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Bankruptcy — mortgages

United States Court of Appeals For the Seventh Circuit


Bankruptcy — mortgages

A second mortgage cannot be stripped off in bankruptcy, even though the value of home is less than the first mortgage.

“Given the gross disparity between the current market value of the Palomars’ home and the claims secured by it, First American Bank is unlikely, to say the least, to foreclose in the immediate or near future. For that would entail the bank’s incurring legal expenses to obtain the ownership of property worth less than the first mortgage on the property; the bank would be compounding its loss. So all that failing to extinguish First American’s lien does from a practical standpoint is deprive the debtors of the chance to make some money should the value of their home ever exceed the balance on LBPS’s first mortgage. It is hard to see how the deprivation of so speculative a future opportunity could be thought to impair the debtors’ ability to make a fresh start. The extinction of the lien would not enable them to obtain a new second mortgage (unless from a predatory lender) or otherwise improve their financial situation.”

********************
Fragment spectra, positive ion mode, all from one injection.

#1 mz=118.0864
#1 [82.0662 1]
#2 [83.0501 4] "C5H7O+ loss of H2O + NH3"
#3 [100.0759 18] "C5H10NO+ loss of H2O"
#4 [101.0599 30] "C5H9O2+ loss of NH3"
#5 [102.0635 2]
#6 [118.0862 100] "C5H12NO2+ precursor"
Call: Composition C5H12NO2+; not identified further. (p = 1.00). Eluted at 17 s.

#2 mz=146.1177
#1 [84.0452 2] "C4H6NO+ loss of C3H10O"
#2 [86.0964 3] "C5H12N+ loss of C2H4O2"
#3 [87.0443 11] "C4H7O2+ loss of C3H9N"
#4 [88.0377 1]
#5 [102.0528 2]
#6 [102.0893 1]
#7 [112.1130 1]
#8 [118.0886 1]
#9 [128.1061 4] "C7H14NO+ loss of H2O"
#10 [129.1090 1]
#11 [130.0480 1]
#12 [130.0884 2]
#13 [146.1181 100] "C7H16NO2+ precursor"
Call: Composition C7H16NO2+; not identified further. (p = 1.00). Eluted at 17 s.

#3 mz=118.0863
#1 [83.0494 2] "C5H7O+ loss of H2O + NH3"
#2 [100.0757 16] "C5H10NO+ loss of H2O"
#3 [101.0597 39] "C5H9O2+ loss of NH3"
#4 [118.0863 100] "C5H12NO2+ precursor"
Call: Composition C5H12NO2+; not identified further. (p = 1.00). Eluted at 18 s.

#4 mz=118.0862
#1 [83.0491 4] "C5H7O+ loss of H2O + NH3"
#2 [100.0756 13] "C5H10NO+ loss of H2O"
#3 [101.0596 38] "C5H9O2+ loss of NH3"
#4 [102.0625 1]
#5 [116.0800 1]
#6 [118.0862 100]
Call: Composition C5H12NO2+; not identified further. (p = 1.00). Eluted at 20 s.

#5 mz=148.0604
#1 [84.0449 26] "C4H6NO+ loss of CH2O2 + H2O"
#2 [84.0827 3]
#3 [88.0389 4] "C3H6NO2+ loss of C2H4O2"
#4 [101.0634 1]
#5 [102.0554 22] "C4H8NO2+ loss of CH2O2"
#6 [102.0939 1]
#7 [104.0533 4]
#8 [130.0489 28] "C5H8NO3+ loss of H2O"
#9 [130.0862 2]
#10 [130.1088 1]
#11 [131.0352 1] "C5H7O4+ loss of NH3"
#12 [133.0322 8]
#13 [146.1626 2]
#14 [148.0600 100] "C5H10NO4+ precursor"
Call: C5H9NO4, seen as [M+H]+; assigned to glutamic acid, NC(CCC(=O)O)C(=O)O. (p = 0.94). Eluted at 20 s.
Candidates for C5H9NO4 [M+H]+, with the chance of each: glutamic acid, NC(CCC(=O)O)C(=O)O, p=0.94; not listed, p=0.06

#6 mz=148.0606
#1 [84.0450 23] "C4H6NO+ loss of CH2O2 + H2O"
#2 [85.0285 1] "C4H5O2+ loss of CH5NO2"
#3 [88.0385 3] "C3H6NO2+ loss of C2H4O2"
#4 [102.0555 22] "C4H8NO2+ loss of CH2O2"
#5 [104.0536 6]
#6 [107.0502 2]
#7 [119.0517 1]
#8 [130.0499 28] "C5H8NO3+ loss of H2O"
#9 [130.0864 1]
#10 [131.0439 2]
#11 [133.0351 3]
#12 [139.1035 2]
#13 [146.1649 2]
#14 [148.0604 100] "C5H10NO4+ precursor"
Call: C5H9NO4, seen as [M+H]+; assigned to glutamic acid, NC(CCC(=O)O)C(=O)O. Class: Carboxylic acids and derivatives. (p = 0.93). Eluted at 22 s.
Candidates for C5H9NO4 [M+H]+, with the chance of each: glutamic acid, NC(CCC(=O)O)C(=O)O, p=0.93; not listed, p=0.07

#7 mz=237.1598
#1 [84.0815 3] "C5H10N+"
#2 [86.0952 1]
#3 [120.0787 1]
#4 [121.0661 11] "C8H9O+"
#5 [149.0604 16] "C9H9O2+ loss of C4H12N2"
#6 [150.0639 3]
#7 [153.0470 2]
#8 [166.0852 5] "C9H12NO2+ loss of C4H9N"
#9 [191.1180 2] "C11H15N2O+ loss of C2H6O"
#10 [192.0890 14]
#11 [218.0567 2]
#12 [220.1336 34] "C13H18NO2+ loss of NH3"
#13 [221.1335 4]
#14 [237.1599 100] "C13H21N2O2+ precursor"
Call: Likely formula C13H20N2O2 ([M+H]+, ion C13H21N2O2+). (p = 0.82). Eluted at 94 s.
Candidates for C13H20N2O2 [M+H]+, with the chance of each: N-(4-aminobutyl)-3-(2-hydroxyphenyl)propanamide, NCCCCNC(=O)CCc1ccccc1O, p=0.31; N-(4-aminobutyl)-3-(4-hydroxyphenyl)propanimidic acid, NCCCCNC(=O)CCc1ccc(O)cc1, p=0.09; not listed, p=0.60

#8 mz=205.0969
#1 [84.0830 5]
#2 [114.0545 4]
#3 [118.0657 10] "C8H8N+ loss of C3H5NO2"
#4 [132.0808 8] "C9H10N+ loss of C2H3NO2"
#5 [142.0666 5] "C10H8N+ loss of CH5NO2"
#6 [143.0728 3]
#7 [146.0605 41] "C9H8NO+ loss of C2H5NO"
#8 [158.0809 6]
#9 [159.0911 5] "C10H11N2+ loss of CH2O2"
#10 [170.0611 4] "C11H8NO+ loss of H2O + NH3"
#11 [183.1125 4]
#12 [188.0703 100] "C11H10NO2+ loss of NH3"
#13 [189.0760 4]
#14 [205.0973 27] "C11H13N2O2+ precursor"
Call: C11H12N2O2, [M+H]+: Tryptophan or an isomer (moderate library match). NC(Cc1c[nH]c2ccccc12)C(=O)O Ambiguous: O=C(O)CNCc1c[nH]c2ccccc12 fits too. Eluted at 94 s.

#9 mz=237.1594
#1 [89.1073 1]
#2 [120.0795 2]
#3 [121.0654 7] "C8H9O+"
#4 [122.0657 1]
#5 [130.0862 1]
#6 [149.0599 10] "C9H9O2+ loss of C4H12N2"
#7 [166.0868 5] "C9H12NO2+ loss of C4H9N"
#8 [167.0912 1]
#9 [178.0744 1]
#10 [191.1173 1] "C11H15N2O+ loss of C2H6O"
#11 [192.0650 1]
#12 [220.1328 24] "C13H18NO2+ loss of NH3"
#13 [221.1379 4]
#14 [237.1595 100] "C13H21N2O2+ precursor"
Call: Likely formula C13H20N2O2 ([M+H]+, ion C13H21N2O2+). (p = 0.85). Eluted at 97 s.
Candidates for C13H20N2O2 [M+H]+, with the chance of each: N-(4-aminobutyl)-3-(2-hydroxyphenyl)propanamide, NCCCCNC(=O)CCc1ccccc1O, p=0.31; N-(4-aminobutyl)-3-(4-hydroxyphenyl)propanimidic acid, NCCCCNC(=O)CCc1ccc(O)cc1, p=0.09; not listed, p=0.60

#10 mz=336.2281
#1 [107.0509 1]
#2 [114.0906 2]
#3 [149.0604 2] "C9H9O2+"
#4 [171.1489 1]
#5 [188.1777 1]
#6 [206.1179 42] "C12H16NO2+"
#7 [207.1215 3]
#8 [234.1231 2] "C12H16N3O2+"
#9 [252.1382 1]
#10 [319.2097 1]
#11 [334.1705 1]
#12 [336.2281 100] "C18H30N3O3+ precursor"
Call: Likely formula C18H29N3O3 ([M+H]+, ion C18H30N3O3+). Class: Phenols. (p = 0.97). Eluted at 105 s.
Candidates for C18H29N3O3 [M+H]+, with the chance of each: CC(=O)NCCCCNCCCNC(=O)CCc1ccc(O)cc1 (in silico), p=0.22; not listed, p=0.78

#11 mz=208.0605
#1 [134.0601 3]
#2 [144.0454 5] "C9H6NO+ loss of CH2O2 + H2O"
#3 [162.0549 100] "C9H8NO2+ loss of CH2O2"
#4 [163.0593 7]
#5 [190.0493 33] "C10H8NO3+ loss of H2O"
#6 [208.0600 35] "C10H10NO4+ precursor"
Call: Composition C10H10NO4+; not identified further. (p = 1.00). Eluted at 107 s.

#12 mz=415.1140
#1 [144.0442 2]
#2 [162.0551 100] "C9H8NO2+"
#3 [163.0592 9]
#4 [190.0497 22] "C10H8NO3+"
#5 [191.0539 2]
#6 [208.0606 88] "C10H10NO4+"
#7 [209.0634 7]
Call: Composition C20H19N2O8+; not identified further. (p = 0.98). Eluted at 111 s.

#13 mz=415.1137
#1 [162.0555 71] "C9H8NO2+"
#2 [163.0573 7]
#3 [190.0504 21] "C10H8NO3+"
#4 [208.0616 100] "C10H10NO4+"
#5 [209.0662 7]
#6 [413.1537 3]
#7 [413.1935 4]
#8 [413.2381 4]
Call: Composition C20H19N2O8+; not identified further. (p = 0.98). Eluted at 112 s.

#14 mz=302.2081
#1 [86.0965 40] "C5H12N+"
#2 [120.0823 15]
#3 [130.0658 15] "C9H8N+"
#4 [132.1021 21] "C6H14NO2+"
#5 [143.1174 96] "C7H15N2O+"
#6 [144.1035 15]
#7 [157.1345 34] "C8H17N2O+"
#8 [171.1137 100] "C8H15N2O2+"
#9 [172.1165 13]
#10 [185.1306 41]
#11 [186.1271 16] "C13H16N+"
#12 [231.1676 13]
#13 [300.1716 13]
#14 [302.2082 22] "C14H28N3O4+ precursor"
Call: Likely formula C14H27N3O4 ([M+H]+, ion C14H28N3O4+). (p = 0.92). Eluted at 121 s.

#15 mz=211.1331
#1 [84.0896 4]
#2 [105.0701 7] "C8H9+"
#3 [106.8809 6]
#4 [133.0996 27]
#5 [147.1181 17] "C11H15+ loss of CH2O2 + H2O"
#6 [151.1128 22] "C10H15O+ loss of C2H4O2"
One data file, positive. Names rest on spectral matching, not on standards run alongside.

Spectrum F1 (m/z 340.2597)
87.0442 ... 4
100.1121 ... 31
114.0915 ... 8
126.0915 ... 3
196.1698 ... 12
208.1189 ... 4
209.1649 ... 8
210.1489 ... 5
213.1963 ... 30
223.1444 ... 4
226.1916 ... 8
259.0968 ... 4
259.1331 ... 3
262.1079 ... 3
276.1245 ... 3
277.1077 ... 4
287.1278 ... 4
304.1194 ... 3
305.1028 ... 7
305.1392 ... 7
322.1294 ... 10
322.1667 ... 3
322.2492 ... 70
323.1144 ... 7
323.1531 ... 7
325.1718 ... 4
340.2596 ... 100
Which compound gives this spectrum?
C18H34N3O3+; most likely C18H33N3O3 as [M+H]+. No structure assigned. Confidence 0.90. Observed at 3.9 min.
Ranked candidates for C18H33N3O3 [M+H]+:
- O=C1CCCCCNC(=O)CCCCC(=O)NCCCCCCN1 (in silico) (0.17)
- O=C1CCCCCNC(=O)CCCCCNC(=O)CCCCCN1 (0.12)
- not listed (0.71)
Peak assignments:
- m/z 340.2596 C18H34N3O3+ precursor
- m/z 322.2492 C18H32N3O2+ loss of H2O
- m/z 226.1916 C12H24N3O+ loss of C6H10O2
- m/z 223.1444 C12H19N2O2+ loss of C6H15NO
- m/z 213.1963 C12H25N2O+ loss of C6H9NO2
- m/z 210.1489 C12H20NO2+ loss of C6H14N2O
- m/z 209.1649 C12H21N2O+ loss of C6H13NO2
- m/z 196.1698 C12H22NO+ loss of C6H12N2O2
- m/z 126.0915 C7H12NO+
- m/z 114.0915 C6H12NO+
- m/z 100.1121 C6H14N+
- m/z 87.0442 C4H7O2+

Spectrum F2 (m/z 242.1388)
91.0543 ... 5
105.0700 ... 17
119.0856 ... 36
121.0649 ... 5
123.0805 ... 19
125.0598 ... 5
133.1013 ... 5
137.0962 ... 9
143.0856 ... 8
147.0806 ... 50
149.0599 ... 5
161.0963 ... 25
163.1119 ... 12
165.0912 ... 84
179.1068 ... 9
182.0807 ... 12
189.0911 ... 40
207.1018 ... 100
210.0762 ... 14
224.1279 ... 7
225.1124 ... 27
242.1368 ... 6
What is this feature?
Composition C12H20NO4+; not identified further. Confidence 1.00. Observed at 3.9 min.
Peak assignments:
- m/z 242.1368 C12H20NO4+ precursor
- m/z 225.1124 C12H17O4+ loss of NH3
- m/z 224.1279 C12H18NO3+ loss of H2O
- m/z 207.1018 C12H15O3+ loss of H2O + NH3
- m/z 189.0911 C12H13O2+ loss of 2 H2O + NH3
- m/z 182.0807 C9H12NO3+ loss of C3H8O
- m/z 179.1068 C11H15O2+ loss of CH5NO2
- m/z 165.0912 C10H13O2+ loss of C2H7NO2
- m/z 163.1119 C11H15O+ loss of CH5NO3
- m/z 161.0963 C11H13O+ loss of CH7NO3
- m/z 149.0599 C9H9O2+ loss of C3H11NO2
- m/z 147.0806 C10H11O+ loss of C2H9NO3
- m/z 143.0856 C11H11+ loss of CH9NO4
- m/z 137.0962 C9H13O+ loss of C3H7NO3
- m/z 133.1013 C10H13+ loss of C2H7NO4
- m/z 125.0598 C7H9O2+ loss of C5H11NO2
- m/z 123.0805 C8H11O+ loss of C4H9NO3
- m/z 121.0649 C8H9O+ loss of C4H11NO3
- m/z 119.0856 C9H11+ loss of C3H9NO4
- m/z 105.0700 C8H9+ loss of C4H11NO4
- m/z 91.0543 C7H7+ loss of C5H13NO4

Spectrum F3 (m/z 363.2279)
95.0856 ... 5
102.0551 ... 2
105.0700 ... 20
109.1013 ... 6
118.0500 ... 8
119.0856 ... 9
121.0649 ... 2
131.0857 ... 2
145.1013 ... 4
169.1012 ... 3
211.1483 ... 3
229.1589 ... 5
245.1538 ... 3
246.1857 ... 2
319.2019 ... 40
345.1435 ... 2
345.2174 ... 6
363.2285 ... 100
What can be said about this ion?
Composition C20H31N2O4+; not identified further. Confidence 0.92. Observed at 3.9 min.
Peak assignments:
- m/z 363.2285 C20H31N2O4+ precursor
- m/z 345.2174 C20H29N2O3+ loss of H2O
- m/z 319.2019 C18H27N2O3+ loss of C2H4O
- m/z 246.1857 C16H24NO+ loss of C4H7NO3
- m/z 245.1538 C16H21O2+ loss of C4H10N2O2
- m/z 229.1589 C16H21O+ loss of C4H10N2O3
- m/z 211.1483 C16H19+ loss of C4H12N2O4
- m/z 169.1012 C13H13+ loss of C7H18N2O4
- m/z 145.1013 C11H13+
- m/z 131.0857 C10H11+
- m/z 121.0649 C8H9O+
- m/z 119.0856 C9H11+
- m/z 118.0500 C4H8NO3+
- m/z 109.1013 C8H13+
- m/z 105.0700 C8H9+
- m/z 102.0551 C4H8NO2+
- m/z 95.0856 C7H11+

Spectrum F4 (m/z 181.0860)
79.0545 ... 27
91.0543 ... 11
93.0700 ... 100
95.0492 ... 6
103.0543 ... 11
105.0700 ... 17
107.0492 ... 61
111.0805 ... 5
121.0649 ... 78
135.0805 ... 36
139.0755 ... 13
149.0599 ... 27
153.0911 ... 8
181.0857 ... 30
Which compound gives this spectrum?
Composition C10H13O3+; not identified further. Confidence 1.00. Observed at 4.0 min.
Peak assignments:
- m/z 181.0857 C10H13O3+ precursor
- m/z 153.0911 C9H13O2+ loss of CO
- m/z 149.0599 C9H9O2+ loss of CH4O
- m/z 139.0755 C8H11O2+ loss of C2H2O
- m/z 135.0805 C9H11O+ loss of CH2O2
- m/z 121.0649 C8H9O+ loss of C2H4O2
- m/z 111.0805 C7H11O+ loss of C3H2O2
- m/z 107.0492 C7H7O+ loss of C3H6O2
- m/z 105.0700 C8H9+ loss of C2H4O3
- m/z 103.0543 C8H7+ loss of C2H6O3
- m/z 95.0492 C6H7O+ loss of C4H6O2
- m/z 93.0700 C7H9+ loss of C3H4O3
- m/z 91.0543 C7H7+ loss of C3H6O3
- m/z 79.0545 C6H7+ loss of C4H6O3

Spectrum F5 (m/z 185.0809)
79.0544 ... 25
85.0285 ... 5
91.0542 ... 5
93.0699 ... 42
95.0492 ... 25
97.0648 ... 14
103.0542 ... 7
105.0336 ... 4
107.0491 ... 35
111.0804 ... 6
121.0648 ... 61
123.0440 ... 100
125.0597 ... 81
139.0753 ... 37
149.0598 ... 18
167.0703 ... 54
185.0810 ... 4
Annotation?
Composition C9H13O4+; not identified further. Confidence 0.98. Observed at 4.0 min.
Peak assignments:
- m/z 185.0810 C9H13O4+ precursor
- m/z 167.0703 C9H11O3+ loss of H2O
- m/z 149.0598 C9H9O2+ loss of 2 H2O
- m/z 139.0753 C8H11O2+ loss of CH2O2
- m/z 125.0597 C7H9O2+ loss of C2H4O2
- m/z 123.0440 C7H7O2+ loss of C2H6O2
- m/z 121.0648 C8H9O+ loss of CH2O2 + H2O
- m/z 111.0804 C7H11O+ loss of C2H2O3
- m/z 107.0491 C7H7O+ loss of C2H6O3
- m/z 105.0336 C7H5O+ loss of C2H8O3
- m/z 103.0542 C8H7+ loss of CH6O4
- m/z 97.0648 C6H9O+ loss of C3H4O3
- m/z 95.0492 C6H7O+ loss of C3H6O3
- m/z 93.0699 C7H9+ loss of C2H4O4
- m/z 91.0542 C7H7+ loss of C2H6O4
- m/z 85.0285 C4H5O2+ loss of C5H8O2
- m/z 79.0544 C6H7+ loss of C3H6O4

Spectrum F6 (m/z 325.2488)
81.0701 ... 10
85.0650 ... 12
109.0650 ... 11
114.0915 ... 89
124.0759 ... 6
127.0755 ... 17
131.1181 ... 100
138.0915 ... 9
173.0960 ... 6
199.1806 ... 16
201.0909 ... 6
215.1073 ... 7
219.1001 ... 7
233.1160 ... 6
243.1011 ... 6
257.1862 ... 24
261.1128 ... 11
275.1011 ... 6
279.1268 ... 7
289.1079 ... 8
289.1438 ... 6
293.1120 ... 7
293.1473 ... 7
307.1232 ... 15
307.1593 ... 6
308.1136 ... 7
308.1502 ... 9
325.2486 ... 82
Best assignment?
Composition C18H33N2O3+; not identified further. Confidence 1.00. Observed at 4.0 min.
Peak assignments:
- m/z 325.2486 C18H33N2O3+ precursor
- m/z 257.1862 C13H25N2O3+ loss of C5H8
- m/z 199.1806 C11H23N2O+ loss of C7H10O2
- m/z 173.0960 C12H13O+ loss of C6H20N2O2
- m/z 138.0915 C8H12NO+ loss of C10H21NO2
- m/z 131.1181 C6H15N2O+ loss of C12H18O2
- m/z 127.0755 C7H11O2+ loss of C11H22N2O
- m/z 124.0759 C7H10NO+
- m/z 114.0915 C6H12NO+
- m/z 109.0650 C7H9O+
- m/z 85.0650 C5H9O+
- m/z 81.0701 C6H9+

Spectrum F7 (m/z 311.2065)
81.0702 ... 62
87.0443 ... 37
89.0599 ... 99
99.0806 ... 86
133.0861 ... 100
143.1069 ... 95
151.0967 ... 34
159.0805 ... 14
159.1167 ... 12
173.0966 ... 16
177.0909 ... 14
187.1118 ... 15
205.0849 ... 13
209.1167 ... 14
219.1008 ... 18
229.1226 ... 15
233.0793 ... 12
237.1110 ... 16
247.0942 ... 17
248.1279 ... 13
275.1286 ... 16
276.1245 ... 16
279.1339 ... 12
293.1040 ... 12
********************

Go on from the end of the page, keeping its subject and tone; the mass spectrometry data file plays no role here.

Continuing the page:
12-3492 Palomar v. First American Bank

Appeal from the United States District Court for the Northern District of Illinois, Feinerman, J., Posner, J.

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